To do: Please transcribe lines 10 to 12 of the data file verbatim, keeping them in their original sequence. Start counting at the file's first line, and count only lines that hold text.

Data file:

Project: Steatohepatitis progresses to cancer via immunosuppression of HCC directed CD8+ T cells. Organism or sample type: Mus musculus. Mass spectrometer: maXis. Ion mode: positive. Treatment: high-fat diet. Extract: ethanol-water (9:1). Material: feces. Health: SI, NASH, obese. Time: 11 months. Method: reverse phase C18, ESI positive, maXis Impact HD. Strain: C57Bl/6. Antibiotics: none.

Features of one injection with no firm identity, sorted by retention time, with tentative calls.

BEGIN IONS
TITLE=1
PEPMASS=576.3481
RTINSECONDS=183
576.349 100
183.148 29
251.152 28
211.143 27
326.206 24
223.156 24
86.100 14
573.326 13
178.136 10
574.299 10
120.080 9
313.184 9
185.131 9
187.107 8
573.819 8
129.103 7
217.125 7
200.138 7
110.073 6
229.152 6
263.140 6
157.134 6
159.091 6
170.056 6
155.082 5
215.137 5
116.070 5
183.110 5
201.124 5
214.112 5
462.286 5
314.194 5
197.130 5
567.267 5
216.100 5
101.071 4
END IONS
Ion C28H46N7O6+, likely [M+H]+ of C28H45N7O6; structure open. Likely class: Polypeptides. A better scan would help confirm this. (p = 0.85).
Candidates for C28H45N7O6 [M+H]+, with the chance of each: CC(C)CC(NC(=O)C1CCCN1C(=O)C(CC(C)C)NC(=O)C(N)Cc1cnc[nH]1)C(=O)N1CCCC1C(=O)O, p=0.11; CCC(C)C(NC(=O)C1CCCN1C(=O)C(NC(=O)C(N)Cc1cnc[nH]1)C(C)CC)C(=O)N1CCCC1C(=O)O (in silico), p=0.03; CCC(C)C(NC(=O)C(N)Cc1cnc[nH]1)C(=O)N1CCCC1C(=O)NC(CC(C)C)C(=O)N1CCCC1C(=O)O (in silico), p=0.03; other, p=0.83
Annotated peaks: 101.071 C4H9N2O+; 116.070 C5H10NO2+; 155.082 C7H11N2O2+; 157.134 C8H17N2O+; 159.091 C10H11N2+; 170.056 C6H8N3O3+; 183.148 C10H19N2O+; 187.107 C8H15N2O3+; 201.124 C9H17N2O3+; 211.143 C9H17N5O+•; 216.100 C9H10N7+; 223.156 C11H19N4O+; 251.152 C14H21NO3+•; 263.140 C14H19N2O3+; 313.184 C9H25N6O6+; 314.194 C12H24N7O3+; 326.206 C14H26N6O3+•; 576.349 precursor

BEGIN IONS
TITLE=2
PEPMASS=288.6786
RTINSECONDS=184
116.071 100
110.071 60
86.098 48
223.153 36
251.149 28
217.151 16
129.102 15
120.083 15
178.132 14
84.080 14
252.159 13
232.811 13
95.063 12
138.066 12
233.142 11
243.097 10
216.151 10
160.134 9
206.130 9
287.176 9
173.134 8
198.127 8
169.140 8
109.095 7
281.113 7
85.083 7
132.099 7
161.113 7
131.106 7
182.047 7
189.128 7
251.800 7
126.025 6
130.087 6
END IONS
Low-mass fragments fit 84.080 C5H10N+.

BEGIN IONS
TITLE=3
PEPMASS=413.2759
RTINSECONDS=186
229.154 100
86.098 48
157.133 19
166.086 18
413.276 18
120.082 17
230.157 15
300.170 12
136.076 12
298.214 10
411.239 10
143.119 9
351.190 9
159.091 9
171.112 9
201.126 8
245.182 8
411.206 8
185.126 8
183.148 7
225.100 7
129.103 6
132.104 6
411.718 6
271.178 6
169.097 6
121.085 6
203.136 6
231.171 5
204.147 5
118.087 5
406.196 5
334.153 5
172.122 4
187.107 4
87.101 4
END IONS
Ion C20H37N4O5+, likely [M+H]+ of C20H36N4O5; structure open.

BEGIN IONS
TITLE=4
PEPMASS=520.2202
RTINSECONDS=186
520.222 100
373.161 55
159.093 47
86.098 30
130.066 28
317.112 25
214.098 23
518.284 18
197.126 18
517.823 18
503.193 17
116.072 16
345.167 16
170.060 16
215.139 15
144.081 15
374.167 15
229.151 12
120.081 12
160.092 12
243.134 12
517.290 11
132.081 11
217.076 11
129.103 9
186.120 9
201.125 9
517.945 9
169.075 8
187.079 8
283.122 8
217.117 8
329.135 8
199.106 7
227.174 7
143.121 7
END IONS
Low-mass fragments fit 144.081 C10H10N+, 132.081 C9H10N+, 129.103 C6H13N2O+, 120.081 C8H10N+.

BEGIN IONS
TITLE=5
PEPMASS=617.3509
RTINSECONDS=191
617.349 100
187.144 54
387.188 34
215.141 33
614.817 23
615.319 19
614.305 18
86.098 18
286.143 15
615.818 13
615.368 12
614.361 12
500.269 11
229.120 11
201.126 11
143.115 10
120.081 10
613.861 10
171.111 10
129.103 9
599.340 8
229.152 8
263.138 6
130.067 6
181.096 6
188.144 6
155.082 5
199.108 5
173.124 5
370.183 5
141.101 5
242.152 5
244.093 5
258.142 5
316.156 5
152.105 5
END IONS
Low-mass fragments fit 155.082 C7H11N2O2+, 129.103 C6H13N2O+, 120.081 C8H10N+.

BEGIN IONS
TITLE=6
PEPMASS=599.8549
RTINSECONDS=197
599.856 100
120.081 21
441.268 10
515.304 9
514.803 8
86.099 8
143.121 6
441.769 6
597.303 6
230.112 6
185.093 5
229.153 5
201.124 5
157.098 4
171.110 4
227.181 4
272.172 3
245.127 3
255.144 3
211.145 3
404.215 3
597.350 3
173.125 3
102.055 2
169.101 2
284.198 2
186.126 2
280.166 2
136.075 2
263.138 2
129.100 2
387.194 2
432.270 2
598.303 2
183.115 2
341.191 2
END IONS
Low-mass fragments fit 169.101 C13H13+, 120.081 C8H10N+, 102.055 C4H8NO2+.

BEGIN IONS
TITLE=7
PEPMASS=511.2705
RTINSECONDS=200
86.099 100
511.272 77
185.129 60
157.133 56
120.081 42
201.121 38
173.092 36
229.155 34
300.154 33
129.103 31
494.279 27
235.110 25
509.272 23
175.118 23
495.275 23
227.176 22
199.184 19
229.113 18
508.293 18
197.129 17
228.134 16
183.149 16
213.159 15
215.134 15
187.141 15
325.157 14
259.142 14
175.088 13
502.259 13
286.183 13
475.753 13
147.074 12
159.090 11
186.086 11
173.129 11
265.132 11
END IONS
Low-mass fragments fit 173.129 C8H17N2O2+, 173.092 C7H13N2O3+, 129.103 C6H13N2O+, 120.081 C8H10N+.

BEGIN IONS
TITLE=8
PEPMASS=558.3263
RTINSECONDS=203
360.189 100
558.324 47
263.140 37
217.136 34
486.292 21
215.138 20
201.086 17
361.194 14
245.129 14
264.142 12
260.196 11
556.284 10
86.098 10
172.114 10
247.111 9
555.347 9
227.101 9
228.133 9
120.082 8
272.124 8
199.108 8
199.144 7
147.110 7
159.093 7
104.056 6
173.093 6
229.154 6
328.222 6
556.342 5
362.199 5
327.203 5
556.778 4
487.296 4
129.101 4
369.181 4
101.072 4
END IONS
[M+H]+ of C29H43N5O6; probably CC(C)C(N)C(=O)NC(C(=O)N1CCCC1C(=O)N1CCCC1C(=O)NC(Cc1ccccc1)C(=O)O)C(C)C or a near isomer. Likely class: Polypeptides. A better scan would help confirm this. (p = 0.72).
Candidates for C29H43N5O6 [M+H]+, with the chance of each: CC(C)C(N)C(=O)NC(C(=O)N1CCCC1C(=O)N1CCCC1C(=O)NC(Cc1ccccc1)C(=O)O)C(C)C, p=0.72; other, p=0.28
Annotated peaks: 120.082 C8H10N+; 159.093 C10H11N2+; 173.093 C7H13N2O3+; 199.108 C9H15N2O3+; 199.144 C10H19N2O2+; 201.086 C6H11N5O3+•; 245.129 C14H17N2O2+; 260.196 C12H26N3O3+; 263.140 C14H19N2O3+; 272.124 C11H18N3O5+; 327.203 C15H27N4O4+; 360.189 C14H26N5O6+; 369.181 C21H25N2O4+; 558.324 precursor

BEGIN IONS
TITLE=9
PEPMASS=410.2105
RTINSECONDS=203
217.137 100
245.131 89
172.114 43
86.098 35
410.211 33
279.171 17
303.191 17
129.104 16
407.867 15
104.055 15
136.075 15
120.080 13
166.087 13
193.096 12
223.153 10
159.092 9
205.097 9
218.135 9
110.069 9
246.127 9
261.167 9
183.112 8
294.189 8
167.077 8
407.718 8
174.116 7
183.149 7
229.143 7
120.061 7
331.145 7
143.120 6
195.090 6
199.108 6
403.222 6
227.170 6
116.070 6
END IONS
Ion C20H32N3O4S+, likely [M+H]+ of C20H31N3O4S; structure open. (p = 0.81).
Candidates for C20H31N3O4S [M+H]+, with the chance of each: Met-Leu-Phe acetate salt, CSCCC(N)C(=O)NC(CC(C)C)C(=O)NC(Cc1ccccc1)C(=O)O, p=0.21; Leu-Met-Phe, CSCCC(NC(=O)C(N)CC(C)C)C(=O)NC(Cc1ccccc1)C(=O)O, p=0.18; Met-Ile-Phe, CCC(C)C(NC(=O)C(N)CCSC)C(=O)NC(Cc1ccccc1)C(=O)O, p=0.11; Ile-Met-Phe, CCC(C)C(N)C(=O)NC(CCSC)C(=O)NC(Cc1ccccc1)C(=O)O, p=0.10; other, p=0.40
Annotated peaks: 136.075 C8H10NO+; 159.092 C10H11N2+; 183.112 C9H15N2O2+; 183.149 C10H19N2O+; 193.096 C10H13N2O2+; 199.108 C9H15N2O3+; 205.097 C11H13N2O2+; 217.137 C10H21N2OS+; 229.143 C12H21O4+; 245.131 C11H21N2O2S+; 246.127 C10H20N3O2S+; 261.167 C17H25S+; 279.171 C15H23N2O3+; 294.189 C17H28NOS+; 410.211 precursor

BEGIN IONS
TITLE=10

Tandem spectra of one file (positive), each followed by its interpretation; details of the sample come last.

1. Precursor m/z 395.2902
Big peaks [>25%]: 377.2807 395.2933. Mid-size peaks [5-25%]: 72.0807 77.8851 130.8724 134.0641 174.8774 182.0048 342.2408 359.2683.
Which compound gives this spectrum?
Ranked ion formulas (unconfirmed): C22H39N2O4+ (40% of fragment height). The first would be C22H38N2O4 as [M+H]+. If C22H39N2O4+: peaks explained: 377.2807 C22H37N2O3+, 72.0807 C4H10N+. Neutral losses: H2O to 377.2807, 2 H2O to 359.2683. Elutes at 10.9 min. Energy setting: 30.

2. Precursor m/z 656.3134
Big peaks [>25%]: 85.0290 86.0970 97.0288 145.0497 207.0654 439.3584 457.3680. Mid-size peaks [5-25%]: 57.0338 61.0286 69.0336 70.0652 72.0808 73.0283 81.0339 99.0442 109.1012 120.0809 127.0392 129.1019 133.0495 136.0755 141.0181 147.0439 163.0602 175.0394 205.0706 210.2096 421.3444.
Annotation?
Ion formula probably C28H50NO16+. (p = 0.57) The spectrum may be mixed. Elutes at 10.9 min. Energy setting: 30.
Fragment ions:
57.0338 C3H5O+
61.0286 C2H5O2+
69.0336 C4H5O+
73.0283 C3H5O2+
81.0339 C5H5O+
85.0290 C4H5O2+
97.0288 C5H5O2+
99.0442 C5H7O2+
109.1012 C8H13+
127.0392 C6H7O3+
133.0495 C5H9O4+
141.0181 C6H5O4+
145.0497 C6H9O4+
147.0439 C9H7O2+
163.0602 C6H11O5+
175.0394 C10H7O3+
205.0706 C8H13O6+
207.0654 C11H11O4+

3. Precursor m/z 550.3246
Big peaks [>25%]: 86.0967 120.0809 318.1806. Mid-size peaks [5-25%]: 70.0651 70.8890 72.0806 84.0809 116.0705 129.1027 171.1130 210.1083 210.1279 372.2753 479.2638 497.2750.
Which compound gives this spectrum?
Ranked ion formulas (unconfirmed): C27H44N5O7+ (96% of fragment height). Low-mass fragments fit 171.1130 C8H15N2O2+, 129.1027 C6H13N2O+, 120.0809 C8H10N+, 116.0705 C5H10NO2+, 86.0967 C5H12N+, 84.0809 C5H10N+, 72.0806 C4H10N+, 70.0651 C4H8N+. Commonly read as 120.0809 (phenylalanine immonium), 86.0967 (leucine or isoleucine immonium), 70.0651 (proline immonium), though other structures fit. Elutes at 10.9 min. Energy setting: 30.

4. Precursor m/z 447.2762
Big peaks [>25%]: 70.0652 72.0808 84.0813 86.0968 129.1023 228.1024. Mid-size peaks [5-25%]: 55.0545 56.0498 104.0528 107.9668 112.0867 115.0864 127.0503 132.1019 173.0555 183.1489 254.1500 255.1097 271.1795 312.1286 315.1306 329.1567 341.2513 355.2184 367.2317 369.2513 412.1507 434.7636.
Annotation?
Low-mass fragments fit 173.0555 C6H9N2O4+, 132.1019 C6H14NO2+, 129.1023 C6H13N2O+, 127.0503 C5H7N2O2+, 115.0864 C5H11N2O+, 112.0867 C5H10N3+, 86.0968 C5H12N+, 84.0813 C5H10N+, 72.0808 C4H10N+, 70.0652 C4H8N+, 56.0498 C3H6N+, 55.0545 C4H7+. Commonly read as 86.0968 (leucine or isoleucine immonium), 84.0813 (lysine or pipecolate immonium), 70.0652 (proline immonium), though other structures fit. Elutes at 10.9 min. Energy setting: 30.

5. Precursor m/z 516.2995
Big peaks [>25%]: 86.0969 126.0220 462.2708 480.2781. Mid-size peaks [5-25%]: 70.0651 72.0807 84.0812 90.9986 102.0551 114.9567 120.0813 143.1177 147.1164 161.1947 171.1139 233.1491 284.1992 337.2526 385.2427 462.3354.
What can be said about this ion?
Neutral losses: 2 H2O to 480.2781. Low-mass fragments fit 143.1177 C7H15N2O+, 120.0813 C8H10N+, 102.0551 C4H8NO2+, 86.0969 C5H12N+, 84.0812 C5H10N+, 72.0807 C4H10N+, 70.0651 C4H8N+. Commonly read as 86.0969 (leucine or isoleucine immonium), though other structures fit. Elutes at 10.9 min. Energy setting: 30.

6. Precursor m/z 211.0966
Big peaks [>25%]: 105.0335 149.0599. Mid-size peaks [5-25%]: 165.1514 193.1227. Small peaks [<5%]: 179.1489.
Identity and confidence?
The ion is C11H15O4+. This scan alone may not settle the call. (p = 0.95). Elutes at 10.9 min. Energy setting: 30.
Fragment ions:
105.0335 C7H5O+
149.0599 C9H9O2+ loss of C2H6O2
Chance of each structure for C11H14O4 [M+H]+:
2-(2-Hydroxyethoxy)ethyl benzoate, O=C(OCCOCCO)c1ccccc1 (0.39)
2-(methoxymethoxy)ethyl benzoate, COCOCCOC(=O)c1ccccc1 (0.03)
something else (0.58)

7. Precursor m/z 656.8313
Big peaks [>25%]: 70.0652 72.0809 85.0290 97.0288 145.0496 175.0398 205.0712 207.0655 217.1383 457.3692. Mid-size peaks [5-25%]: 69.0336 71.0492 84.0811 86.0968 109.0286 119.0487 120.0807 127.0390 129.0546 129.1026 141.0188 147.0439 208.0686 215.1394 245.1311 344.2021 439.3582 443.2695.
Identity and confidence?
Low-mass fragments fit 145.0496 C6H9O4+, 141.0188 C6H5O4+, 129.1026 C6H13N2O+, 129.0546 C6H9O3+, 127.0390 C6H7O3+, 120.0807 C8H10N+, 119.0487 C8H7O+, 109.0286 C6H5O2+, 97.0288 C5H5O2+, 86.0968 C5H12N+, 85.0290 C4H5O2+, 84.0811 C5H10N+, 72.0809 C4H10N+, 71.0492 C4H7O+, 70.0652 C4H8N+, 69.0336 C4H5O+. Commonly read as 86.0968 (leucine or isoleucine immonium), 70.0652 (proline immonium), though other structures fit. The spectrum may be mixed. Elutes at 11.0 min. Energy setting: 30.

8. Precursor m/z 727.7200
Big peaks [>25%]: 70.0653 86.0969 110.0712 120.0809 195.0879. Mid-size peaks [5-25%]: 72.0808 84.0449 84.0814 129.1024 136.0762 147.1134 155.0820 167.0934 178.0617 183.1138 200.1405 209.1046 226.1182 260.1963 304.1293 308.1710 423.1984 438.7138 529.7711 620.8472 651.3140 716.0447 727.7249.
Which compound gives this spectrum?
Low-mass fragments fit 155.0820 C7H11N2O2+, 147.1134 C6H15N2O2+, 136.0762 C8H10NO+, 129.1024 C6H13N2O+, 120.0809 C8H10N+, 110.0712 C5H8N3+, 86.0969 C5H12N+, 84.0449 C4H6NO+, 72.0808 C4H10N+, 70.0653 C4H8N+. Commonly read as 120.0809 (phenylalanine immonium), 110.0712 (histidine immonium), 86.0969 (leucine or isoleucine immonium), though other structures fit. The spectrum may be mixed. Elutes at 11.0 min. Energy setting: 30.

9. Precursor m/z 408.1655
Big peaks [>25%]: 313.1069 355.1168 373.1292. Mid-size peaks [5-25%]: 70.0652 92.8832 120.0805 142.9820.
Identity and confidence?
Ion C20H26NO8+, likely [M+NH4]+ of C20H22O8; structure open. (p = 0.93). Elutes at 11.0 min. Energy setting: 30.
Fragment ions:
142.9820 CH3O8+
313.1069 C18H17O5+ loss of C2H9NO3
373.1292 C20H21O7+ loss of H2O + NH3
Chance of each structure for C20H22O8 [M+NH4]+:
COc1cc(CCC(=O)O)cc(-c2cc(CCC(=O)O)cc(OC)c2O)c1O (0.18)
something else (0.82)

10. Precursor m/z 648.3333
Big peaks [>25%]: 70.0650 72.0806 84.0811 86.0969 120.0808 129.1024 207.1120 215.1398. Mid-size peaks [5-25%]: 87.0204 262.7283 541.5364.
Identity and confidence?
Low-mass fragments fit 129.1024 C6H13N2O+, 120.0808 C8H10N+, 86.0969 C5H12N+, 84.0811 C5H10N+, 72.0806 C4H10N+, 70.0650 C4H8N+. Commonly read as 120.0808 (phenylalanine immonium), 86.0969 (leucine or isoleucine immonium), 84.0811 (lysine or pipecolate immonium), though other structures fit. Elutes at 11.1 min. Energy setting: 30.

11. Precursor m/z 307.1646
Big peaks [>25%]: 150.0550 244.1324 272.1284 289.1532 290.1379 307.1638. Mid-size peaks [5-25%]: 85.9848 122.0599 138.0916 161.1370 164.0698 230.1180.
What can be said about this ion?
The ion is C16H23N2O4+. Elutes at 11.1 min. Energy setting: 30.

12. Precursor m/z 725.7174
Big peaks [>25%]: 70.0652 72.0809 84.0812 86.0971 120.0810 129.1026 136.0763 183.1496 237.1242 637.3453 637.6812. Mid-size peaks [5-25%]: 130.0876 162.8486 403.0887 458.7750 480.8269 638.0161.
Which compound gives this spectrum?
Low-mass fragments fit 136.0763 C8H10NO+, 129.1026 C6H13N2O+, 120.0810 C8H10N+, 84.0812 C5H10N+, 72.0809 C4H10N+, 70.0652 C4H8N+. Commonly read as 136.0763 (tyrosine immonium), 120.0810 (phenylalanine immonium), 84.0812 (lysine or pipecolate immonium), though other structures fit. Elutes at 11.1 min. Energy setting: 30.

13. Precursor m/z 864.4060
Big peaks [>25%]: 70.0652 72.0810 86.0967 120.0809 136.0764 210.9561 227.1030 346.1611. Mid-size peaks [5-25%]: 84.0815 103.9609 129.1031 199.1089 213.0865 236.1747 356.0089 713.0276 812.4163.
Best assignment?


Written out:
211.143 27
326.206 24
223.156 24